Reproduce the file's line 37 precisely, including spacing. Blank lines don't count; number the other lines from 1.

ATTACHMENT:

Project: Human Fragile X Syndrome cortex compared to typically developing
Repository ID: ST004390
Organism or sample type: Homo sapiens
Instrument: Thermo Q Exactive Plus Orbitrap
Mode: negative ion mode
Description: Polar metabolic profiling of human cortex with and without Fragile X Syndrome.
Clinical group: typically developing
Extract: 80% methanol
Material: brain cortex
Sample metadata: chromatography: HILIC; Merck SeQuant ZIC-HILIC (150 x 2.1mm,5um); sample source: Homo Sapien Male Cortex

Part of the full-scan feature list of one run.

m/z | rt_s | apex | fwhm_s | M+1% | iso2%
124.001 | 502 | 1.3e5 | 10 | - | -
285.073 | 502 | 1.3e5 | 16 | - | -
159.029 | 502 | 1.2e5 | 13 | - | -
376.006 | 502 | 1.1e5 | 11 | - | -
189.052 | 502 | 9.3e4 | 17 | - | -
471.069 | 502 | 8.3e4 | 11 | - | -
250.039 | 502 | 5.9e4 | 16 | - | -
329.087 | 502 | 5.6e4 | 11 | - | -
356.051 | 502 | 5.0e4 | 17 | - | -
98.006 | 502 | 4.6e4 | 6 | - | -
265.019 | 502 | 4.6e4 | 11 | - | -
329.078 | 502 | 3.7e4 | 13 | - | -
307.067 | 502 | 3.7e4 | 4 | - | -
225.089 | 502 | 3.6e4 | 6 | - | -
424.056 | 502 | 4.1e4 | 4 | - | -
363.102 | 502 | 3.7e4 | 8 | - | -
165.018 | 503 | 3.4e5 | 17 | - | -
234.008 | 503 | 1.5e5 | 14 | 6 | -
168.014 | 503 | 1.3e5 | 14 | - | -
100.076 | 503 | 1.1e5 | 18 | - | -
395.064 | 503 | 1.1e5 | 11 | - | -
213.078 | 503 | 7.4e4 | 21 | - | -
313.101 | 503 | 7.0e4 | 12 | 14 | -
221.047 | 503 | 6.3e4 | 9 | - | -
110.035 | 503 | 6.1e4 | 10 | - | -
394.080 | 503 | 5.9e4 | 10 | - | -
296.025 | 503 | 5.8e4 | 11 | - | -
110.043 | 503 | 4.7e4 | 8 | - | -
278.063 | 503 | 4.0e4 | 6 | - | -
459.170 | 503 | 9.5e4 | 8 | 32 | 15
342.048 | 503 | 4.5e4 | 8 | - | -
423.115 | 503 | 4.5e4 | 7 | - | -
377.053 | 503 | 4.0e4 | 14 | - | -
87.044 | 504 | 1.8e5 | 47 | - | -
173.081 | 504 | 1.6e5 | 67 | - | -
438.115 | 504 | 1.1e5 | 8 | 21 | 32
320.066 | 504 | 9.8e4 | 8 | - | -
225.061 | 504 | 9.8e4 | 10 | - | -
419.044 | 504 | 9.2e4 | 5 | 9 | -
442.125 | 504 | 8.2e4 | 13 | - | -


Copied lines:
110.035 | 503 | 6.1e4 | 10 | - | -